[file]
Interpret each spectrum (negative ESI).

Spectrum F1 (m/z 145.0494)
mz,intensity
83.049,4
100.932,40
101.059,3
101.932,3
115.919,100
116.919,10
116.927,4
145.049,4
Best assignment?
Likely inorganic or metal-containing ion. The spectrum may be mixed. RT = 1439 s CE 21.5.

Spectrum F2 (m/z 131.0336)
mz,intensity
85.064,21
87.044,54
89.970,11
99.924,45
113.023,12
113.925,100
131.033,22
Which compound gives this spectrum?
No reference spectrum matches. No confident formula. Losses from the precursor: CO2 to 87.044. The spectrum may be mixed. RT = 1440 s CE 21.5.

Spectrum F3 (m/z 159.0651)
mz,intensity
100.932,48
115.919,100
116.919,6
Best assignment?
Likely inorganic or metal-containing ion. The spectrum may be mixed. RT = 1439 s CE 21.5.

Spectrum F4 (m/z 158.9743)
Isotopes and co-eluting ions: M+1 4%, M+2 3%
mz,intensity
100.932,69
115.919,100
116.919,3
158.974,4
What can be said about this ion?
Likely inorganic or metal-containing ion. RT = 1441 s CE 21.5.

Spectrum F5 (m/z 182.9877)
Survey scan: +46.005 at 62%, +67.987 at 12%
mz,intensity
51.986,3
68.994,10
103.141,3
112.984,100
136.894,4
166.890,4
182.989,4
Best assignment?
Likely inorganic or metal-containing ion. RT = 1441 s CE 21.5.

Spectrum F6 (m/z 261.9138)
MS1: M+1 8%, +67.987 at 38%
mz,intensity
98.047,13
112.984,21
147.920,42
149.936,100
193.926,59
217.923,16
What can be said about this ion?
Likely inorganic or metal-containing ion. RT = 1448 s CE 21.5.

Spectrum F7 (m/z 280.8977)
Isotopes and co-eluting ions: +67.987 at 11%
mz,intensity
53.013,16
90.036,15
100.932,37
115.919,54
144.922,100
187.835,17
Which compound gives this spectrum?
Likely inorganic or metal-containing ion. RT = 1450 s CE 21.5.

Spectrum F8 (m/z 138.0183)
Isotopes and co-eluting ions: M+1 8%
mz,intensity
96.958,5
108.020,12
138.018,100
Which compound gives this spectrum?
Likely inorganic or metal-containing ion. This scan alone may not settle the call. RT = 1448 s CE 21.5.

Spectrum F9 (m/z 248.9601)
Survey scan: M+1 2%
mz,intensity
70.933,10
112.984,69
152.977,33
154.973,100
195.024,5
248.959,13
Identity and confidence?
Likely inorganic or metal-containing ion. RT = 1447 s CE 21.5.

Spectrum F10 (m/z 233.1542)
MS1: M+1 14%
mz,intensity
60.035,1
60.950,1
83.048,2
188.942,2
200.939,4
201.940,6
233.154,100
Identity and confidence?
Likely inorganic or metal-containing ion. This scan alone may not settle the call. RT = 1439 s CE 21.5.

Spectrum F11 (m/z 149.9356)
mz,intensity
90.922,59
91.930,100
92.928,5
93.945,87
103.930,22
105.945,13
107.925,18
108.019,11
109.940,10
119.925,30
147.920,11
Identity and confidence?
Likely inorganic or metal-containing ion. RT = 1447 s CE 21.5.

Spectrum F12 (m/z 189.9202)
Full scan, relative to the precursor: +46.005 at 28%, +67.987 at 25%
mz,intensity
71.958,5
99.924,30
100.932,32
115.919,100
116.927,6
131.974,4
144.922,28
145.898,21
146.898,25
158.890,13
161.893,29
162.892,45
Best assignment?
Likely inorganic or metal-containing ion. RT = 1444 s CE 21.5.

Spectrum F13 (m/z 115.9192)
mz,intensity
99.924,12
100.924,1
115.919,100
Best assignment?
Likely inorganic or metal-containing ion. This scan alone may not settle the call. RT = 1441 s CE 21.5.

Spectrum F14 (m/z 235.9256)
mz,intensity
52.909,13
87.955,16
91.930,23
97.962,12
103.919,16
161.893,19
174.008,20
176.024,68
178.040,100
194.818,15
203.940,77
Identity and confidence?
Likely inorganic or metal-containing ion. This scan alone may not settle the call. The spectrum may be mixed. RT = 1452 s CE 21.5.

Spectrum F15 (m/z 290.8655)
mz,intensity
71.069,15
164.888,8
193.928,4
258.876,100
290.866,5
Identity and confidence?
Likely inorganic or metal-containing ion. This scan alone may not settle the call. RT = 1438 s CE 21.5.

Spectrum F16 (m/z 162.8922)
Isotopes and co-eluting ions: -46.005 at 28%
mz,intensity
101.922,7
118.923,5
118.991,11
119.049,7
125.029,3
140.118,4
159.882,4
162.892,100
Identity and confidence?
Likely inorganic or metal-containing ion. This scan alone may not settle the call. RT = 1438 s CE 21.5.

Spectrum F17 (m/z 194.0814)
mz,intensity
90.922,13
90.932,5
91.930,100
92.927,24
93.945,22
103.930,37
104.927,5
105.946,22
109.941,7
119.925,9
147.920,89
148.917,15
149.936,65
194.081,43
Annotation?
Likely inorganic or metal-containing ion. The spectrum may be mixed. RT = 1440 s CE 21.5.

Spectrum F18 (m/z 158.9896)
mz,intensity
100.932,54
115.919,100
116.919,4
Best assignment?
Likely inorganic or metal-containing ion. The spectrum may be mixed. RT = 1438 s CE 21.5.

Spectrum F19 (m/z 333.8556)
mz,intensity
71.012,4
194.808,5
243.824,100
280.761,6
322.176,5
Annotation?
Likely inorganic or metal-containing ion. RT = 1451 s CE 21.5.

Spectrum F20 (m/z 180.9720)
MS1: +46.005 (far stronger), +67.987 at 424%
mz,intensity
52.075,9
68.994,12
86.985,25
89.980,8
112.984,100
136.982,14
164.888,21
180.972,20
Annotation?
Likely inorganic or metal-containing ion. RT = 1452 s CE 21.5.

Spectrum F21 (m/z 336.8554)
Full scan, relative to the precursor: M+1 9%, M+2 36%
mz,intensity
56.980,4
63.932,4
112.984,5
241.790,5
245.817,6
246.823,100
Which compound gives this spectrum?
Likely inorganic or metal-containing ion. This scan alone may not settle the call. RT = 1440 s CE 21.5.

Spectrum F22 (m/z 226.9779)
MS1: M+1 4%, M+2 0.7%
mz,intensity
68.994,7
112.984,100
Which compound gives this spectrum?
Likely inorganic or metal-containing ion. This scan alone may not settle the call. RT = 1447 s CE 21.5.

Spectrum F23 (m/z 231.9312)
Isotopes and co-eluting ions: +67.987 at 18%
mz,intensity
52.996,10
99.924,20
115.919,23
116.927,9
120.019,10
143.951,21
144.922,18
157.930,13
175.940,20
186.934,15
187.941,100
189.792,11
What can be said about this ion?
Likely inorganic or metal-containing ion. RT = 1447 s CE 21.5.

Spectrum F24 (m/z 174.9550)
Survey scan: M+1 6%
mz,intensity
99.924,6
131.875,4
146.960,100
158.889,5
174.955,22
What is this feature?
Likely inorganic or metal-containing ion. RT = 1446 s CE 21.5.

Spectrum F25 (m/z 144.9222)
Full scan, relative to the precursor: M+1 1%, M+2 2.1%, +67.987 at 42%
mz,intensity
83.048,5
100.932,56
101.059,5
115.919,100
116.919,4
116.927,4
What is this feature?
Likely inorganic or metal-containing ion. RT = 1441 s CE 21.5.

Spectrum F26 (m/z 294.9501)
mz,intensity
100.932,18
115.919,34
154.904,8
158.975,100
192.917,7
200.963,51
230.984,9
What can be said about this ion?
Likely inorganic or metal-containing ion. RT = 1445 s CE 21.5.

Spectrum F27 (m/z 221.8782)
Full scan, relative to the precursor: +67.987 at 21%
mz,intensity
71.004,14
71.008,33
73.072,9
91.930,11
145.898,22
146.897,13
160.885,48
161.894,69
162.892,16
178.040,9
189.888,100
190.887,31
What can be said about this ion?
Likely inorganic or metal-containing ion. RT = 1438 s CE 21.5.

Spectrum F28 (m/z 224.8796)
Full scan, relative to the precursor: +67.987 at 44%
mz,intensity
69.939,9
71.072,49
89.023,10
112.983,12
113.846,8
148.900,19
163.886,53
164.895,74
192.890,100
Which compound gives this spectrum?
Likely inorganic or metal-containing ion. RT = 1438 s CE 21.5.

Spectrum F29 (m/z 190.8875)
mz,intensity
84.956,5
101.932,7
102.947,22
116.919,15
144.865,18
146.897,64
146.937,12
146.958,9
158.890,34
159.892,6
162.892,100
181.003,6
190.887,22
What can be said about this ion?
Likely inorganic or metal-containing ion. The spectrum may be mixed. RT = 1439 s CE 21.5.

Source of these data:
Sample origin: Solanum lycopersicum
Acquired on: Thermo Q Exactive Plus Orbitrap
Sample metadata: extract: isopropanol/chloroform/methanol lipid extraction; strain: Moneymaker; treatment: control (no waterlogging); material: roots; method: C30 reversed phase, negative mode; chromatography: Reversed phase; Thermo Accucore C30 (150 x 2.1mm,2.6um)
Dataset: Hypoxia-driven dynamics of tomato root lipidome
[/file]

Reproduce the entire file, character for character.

Interpret each spectrum (negative ESI).

Spectrum F1 (m/z 145.0494)
mz,intensity
83.049,4
100.932,40
101.059,3
101.932,3
115.919,100
116.919,10
116.927,4
145.049,4
Best assignment?
Likely inorganic or metal-containing ion. The spectrum may be mixed. RT = 1439 s CE 21.5.

Spectrum F2 (m/z 131.0336)
mz,intensity
85.064,21
87.044,54
89.970,11
99.924,45
113.023,12
113.925,100
131.033,22
Which compound gives this spectrum?
No reference spectrum matches. No confident formula. Losses from the precursor: CO2 to 87.044. The spectrum may be mixed. RT = 1440 s CE 21.5.

Spectrum F3 (m/z 159.0651)
mz,intensity
100.932,48
115.919,100
116.919,6
Best assignment?
Likely inorganic or metal-containing ion. The spectrum may be mixed. RT = 1439 s CE 21.5.

Spectrum F4 (m/z 158.9743)
Isotopes and co-eluting ions: M+1 4%, M+2 3%
mz,intensity
100.932,69
115.919,100
116.919,3
158.974,4
What can be said about this ion?
Likely inorganic or metal-containing ion. RT = 1441 s CE 21.5.

Spectrum F5 (m/z 182.9877)
Survey scan: +46.005 at 62%, +67.987 at 12%
mz,intensity
51.986,3
68.994,10
103.141,3
112.984,100
136.894,4
166.890,4
182.989,4
Best assignment?
Likely inorganic or metal-containing ion. RT = 1441 s CE 21.5.

Spectrum F6 (m/z 261.9138)
MS1: M+1 8%, +67.987 at 38%
mz,intensity
98.047,13
112.984,21
147.920,42
149.936,100
193.926,59
217.923,16
What can be said about this ion?
Likely inorganic or metal-containing ion. RT = 1448 s CE 21.5.

Spectrum F7 (m/z 280.8977)
Isotopes and co-eluting ions: +67.987 at 11%
mz,intensity
53.013,16
90.036,15
100.932,37
115.919,54
144.922,100
187.835,17
Which compound gives this spectrum?
Likely inorganic or metal-containing ion. RT = 1450 s CE 21.5.

Spectrum F8 (m/z 138.0183)
Isotopes and co-eluting ions: M+1 8%
mz,intensity
96.958,5
108.020,12
138.018,100
Which compound gives this spectrum?
Likely inorganic or metal-containing ion. This scan alone may not settle the call. RT = 1448 s CE 21.5.

Spectrum F9 (m/z 248.9601)
Survey scan: M+1 2%
mz,intensity
70.933,10
112.984,69
152.977,33
154.973,100
195.024,5
248.959,13
Identity and confidence?
Likely inorganic or metal-containing ion. RT = 1447 s CE 21.5.

Spectrum F10 (m/z 233.1542)
MS1: M+1 14%
mz,intensity
60.035,1
60.950,1
83.048,2
188.942,2
200.939,4
201.940,6
233.154,100
Identity and confidence?
Likely inorganic or metal-containing ion. This scan alone may not settle the call. RT = 1439 s CE 21.5.

Spectrum F11 (m/z 149.9356)
mz,intensity
90.922,59
91.930,100
92.928,5
93.945,87
103.930,22
105.945,13
107.925,18
108.019,11
109.940,10
119.925,30
147.920,11
Identity and confidence?
Likely inorganic or metal-containing ion. RT = 1447 s CE 21.5.

Spectrum F12 (m/z 189.9202)
Full scan, relative to the precursor: +46.005 at 28%, +67.987 at 25%
mz,intensity
71.958,5
99.924,30
100.932,32
115.919,100
116.927,6
131.974,4
144.922,28
145.898,21
146.898,25
158.890,13
161.893,29
162.892,45
Best assignment?
Likely inorganic or metal-containing ion. RT = 1444 s CE 21.5.

Spectrum F13 (m/z 115.9192)
mz,intensity
99.924,12
100.924,1
115.919,100
Best assignment?
Likely inorganic or metal-containing ion. This scan alone may not settle the call. RT = 1441 s CE 21.5.

Spectrum F14 (m/z 235.9256)
mz,intensity
52.909,13
87.955,16
91.930,23
97.962,12
103.919,16
161.893,19
174.008,20
176.024,68
178.040,100
194.818,15
203.940,77
Identity and confidence?
Likely inorganic or metal-containing ion. This scan alone may not settle the call. The spectrum may be mixed. RT = 1452 s CE 21.5.

Spectrum F15 (m/z 290.8655)
mz,intensity
71.069,15
164.888,8
193.928,4
258.876,100
290.866,5
Identity and confidence?
Likely inorganic or metal-containing ion. This scan alone may not settle the call. RT = 1438 s CE 21.5.

Spectrum F16 (m/z 162.8922)
Isotopes and co-eluting ions: -46.005 at 28%
mz,intensity
101.922,7
118.923,5
118.991,11
119.049,7
125.029,3
140.118,4
159.882,4
162.892,100
Identity and confidence?
Likely inorganic or metal-containing ion. This scan alone may not settle the call. RT = 1438 s CE 21.5.

Spectrum F17 (m/z 194.0814)
mz,intensity
90.922,13
90.932,5
91.930,100
92.927,24
93.945,22
103.930,37
104.927,5
105.946,22
109.941,7
119.925,9
147.920,89
148.917,15
149.936,65
194.081,43
Annotation?
Likely inorganic or metal-containing ion. The spectrum may be mixed. RT = 1440 s CE 21.5.

Spectrum F18 (m/z 158.9896)
mz,intensity
100.932,54
115.919,100
116.919,4
Best assignment?
Likely inorganic or metal-containing ion. The spectrum may be mixed. RT = 1438 s CE 21.5.

Spectrum F19 (m/z 333.8556)
mz,intensity
71.012,4
194.808,5
243.824,100
280.761,6
322.176,5
Annotation?
Likely inorganic or metal-containing ion. RT = 1451 s CE 21.5.

Spectrum F20 (m/z 180.9720)
MS1: +46.005 (far stronger), +67.987 at 424%
mz,intensity
52.075,9
68.994,12
86.985,25
89.980,8
112.984,100
136.982,14
164.888,21
180.972,20
Annotation?
Likely inorganic or metal-containing ion. RT = 1452 s CE 21.5.

Spectrum F21 (m/z 336.8554)
Full scan, relative to the precursor: M+1 9%, M+2 36%
mz,intensity
56.980,4
63.932,4
112.984,5
241.790,5
245.817,6
246.823,100
Which compound gives this spectrum?
Likely inorganic or metal-containing ion. This scan alone may not settle the call. RT = 1440 s CE 21.5.

Spectrum F22 (m/z 226.9779)
MS1: M+1 4%, M+2 0.7%
mz,intensity
68.994,7
112.984,100
Which compound gives this spectrum?
Likely inorganic or metal-containing ion. This scan alone may not settle the call. RT = 1447 s CE 21.5.

Spectrum F23 (m/z 231.9312)
Isotopes and co-eluting ions: +67.987 at 18%
mz,intensity
52.996,10
99.924,20
115.919,23
116.927,9
120.019,10
143.951,21
144.922,18
157.930,13
175.940,20
186.934,15
187.941,100
189.792,11
What can be said about this ion?
Likely inorganic or metal-containing ion. RT = 1447 s CE 21.5.

Spectrum F24 (m/z 174.9550)
Survey scan: M+1 6%
mz,intensity
99.924,6
131.875,4
146.960,100
158.889,5
174.955,22
What is this feature?
Likely inorganic or metal-containing ion. RT = 1446 s CE 21.5.

Spectrum F25 (m/z 144.9222)
Full scan, relative to the precursor: M+1 1%, M+2 2.1%, +67.987 at 42%
mz,intensity
83.048,5
100.932,56
101.059,5
115.919,100
116.919,4
116.927,4
What is this feature?
Likely inorganic or metal-containing ion. RT = 1441 s CE 21.5.

Spectrum F26 (m/z 294.9501)
mz,intensity
100.932,18
115.919,34
154.904,8
158.975,100
192.917,7
200.963,51
230.984,9
What can be said about this ion?
Likely inorganic or metal-containing ion. RT = 1445 s CE 21.5.

Spectrum F27 (m/z 221.8782)
Full scan, relative to the precursor: +67.987 at 21%
mz,intensity
71.004,14
71.008,33
73.072,9
91.930,11
145.898,22
146.897,13
160.885,48
161.894,69
162.892,16
178.040,9
189.888,100
190.887,31
What can be said about this ion?
Likely inorganic or metal-containing ion. RT = 1438 s CE 21.5.

Spectrum F28 (m/z 224.8796)
Full scan, relative to the precursor: +67.987 at 44%
mz,intensity
69.939,9
71.072,49
89.023,10
112.983,12
113.846,8
148.900,19
163.886,53
164.895,74
192.890,100
Which compound gives this spectrum?
Likely inorganic or metal-containing ion. RT = 1438 s CE 21.5.

Spectrum F29 (m/z 190.8875)
mz,intensity
84.956,5
101.932,7
102.947,22
116.919,15
144.865,18
146.897,64
146.937,12
146.958,9
158.890,34
159.892,6
162.892,100
181.003,6
190.887,22
What can be said about this ion?
Likely inorganic or metal-containing ion. The spectrum may be mixed. RT = 1439 s CE 21.5.

Source of these data:
Sample origin: Solanum lycopersicum
Acquired on: Thermo Q Exactive Plus Orbitrap
Sample metadata: extract: isopropanol/chloroform/methanol lipid extraction; strain: Moneymaker; treatment: control (no waterlogging); material: roots; method: C30 reversed phase, negative mode; chromatography: Reversed phase; Thermo Accucore C30 (150 x 2.1mm,2.6um)
Dataset: Hypoxia-driven dynamics of tomato root lipidome